Two subsidiaries of the Compassionate Care Hospice Group have agreed to settle separate False Claims Act lawsuits filed by whistleblowers who claim the companies defrauded Medicare and other federal health care programs.
The U.S. Attorney’s office for the Northern District of Georgia said that Compassionate Care Hospice of Atlanta will pay the U.S. $2.4 million to resolve allegations that it paid illegal kickbacks to five doctors in exchange for patient referrals and certifying patients as eligible for hospice services when they weren’t.
Compassionate Care Hospice of Atlanta provided payments to a medical director in return for referrals and also created sham contracts with associate medical directors in exchange for referrals, the claim states. This alleged activity, which federal prosecutors say lasted from April 3, 2007, to April 29, 2011, caused the submission of false claims to Medicare and Medicaid.
Whistleblowers Cathy Morris and Josie King, both former Compassionate Care Hospice of Atlanta employees, filed their complaint under the whistleblower provisions of the False Claims Act. They will share a whistleblower award of up to $600,000 for their role in helping the U.S. government recover the health care funds.
“Kickbacks should never play a role in medical decision-making,” said U.S. Attorney John Horn. “When health care providers are paid for referrals, the costs of health services inevitably rise and ultimately are borne by taxpayers.”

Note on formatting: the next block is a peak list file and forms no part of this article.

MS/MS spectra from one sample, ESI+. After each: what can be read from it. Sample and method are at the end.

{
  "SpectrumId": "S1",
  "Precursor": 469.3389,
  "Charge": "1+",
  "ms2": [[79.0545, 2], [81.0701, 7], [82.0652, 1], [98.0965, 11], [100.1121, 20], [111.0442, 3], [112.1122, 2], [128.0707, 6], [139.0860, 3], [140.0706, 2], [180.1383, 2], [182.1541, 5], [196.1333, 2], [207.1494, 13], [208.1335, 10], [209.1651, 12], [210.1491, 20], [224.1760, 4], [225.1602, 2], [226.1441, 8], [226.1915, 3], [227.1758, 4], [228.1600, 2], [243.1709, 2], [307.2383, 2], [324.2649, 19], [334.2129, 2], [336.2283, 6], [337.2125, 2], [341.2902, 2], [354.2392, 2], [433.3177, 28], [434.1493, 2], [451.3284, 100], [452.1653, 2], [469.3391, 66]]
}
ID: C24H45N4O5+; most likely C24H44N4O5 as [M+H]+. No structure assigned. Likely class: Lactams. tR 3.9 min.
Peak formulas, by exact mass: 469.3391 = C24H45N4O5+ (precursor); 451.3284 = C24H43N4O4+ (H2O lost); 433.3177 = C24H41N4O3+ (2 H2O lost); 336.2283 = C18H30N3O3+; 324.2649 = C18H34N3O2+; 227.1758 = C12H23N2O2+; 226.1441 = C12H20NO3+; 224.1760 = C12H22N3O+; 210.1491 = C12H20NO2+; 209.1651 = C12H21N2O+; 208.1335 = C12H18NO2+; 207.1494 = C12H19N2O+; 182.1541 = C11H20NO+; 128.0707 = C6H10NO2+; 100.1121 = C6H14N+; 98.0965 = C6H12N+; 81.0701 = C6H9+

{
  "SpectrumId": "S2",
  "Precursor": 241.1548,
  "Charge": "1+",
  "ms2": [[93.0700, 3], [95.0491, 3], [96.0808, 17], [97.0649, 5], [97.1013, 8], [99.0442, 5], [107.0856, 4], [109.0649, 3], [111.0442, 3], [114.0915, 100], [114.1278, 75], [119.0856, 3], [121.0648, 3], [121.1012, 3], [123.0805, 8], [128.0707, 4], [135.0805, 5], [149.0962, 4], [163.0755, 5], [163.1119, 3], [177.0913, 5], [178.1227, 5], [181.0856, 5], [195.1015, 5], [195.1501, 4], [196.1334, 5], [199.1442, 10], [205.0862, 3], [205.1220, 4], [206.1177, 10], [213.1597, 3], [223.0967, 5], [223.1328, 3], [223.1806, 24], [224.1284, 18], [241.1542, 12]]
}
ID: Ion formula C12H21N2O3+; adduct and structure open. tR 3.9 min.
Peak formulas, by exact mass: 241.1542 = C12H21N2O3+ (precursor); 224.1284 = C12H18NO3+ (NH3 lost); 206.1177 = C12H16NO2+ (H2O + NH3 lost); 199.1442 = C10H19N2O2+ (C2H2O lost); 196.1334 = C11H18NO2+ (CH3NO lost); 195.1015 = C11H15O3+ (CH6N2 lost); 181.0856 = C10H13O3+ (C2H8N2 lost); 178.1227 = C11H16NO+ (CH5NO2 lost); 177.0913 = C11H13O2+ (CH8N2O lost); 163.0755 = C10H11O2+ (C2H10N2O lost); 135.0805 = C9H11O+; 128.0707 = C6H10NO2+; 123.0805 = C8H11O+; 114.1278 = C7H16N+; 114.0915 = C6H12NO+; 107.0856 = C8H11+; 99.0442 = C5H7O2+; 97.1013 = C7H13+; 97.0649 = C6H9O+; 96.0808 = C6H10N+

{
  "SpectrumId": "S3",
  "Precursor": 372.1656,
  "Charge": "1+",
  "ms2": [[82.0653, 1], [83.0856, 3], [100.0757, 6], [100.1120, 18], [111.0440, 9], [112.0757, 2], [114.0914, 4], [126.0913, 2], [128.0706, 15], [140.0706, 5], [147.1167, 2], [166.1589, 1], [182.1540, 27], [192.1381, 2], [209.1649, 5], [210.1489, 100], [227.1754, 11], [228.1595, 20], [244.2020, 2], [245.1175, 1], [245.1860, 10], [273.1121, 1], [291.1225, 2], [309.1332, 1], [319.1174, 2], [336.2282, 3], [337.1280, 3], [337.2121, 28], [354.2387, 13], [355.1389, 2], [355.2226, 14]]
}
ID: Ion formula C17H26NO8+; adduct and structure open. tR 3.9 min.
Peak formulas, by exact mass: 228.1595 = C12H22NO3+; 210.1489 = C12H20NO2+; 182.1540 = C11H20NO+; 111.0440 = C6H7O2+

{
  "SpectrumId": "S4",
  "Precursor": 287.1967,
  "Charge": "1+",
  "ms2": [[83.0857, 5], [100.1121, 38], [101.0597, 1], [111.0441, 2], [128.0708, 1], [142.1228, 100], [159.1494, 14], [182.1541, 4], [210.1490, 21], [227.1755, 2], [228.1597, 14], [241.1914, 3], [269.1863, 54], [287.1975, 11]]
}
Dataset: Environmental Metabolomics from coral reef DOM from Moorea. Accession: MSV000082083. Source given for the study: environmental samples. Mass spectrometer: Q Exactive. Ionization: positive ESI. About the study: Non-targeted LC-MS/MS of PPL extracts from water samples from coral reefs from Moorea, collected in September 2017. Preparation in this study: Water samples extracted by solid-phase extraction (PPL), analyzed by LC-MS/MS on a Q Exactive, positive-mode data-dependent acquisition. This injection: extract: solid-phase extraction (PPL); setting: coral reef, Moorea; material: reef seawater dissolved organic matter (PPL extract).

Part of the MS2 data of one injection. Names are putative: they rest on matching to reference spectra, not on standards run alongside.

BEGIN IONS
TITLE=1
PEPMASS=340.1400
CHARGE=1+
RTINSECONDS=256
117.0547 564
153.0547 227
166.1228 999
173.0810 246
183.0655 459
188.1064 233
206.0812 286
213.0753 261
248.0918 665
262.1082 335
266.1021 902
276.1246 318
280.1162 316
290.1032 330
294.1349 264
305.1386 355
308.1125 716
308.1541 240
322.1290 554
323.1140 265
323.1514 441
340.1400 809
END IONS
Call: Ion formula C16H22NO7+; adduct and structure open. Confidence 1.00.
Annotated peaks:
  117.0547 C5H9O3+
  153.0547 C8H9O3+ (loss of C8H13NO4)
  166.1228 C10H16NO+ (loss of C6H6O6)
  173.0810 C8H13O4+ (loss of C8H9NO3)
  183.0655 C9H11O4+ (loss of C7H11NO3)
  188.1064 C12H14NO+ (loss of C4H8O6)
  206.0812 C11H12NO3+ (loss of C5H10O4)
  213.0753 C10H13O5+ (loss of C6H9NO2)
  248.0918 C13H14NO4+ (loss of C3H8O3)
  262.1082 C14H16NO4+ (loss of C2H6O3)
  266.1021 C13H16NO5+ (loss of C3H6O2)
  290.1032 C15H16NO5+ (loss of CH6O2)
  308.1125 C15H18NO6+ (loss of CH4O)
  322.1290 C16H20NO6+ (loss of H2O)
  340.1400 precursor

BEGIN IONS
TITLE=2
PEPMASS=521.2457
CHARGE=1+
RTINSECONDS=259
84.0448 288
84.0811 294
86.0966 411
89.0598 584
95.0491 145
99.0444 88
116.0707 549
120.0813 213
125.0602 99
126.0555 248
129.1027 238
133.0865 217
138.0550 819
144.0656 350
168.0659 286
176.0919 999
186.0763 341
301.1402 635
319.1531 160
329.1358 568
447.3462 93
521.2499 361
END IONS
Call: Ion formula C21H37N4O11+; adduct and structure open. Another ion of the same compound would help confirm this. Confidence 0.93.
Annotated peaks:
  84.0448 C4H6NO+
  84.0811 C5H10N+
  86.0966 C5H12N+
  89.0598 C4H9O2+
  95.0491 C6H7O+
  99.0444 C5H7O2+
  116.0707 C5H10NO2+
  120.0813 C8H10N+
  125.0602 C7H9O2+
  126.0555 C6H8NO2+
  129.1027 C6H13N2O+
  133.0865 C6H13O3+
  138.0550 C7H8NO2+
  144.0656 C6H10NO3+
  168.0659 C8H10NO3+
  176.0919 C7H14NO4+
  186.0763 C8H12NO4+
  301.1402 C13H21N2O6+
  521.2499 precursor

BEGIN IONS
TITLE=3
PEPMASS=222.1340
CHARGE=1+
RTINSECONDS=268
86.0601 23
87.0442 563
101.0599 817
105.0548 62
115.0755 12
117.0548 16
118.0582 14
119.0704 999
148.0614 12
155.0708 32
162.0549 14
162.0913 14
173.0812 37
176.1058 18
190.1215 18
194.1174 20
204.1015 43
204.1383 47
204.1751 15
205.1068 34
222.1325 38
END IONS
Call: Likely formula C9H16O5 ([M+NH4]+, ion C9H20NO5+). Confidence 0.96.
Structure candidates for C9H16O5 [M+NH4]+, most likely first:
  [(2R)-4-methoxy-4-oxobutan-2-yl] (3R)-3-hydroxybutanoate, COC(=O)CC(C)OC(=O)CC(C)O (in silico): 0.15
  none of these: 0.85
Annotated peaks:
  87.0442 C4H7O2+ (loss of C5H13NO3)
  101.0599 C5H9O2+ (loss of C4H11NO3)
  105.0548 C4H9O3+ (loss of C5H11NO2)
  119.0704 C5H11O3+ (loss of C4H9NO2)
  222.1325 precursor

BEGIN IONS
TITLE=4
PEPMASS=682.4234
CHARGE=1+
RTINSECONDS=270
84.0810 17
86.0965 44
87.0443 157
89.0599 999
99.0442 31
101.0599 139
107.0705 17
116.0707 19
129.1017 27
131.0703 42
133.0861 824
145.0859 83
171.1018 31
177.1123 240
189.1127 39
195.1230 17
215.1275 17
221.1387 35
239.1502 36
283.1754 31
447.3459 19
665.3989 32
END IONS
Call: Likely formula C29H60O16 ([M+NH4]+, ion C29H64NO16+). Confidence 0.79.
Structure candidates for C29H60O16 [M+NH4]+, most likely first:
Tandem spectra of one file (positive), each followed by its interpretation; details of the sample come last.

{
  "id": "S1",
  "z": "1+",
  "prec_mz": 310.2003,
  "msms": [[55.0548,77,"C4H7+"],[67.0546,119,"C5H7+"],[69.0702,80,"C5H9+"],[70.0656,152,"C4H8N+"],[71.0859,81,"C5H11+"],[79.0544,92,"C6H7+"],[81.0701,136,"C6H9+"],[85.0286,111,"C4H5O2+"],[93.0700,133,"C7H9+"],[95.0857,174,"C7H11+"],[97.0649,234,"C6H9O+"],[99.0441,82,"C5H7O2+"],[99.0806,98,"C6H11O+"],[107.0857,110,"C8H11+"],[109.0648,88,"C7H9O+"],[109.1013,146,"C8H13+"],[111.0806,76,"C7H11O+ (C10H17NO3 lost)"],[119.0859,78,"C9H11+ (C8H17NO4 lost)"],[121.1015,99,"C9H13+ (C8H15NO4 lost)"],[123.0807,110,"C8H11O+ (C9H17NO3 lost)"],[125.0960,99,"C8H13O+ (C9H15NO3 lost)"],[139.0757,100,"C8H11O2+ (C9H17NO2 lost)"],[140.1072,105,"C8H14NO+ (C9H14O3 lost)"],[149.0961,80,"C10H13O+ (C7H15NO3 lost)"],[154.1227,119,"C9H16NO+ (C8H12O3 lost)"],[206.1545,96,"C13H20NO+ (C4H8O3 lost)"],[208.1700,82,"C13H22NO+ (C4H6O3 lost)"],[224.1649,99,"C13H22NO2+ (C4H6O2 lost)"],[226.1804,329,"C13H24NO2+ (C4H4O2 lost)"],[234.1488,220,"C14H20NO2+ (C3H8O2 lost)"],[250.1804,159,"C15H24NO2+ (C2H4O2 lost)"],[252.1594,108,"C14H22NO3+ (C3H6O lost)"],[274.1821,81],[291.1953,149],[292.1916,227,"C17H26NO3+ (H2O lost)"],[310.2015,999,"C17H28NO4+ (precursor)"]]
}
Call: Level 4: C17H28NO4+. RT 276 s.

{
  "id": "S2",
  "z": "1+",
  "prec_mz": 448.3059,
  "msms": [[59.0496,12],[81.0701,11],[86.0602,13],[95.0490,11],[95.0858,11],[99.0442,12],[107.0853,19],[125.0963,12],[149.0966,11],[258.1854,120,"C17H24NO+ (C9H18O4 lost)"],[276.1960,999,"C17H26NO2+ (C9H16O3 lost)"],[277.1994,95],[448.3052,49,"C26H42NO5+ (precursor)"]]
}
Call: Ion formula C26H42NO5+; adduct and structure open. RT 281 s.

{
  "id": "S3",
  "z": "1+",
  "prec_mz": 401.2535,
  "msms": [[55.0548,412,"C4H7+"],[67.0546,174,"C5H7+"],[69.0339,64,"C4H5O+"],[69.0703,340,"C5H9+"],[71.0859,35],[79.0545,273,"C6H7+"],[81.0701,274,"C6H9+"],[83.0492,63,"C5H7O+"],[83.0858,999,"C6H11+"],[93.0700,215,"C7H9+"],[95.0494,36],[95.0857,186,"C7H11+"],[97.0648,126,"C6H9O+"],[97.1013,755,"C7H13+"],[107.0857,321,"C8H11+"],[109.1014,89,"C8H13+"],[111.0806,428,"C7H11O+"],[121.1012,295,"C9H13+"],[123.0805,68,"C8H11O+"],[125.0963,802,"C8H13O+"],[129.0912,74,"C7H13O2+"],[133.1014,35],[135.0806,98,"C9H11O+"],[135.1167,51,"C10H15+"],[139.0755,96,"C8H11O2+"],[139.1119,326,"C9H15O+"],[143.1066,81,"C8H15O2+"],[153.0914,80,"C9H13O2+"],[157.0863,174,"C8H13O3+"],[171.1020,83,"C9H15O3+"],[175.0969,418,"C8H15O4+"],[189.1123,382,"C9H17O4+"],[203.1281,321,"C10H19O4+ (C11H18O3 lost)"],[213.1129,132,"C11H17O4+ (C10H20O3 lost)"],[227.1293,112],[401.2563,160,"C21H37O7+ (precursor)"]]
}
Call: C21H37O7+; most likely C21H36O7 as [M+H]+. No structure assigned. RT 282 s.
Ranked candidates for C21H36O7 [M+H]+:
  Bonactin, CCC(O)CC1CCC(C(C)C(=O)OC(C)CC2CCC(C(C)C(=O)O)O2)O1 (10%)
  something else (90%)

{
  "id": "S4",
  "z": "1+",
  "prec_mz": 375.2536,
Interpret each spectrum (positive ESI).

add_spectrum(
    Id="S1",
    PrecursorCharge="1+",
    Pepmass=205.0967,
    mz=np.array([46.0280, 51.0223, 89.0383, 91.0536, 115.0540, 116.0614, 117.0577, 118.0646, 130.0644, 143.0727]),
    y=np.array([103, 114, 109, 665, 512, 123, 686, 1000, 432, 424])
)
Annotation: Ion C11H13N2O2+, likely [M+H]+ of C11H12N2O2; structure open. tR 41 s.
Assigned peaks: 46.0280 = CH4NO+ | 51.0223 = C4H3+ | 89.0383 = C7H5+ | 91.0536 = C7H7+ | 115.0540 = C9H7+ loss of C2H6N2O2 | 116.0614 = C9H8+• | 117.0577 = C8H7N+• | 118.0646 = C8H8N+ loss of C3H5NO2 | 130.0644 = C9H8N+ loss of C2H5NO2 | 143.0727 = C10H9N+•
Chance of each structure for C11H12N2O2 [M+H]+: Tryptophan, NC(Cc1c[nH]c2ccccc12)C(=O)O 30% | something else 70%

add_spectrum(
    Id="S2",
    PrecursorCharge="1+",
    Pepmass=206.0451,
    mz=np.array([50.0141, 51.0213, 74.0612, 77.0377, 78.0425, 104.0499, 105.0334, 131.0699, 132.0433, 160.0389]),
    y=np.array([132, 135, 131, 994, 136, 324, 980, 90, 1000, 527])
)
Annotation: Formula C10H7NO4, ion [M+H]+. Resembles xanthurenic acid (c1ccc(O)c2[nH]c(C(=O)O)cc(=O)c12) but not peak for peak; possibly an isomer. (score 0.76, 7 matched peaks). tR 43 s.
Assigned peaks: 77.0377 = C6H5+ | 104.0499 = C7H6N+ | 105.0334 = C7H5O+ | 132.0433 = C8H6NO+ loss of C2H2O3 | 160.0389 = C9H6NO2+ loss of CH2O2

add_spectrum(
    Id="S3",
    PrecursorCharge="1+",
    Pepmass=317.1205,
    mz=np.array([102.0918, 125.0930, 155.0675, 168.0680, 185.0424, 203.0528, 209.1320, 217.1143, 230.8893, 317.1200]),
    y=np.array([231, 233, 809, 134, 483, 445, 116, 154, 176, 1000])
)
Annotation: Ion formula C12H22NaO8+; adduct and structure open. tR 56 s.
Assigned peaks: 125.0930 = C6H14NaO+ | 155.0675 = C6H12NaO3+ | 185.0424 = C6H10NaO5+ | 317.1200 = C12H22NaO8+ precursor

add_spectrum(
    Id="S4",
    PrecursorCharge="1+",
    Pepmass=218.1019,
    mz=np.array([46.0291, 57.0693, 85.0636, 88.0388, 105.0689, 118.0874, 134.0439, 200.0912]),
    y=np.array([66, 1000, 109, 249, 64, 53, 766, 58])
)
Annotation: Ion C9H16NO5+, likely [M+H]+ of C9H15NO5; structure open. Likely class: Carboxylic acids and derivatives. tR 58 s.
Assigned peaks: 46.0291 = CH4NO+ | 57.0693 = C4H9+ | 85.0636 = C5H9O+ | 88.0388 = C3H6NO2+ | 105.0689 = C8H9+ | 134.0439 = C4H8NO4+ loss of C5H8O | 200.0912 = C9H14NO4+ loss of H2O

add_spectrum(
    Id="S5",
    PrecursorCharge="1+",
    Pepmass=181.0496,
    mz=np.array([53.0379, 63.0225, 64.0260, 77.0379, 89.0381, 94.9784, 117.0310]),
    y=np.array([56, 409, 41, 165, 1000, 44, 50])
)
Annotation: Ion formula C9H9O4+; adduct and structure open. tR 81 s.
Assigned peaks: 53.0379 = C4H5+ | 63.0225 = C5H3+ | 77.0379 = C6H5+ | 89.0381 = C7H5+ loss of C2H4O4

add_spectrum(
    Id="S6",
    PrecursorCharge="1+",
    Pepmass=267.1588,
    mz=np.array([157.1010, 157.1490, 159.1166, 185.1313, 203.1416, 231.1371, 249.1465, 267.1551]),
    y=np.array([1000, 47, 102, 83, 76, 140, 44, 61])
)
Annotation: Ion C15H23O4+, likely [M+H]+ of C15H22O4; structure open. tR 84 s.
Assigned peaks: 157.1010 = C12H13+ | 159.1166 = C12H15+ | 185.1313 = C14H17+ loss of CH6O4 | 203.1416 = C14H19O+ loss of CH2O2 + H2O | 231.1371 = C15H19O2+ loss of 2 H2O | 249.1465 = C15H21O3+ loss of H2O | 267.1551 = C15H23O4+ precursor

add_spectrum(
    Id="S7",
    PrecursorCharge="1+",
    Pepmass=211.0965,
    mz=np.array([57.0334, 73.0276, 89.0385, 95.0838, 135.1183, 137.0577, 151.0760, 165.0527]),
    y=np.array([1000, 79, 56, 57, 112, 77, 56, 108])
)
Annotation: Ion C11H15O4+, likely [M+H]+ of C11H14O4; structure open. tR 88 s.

The federal government also reached an agreement with Compassionate Care of Gwynedd Inc. when the Bensalem, Pennsylvania-based branch agreed to pay the U.S. $2 million to settle a False Claims Act lawsuit brought by whistleblowers who alleged the provider was defrauding Medicare.
According to the U.S. Attorney’s Office for the District of New Jersey, Compassionate Care of Gwynedd admitted patients who did not need hospice care and billed Medicare for the medically unnecessary services. The complaint also alleges the company admitted these patients by using a diagnosis of “debility,” which was not medically justified.
The whistleblowers in that case will share an award of more than $350,000, the U.S. Department of Justice said.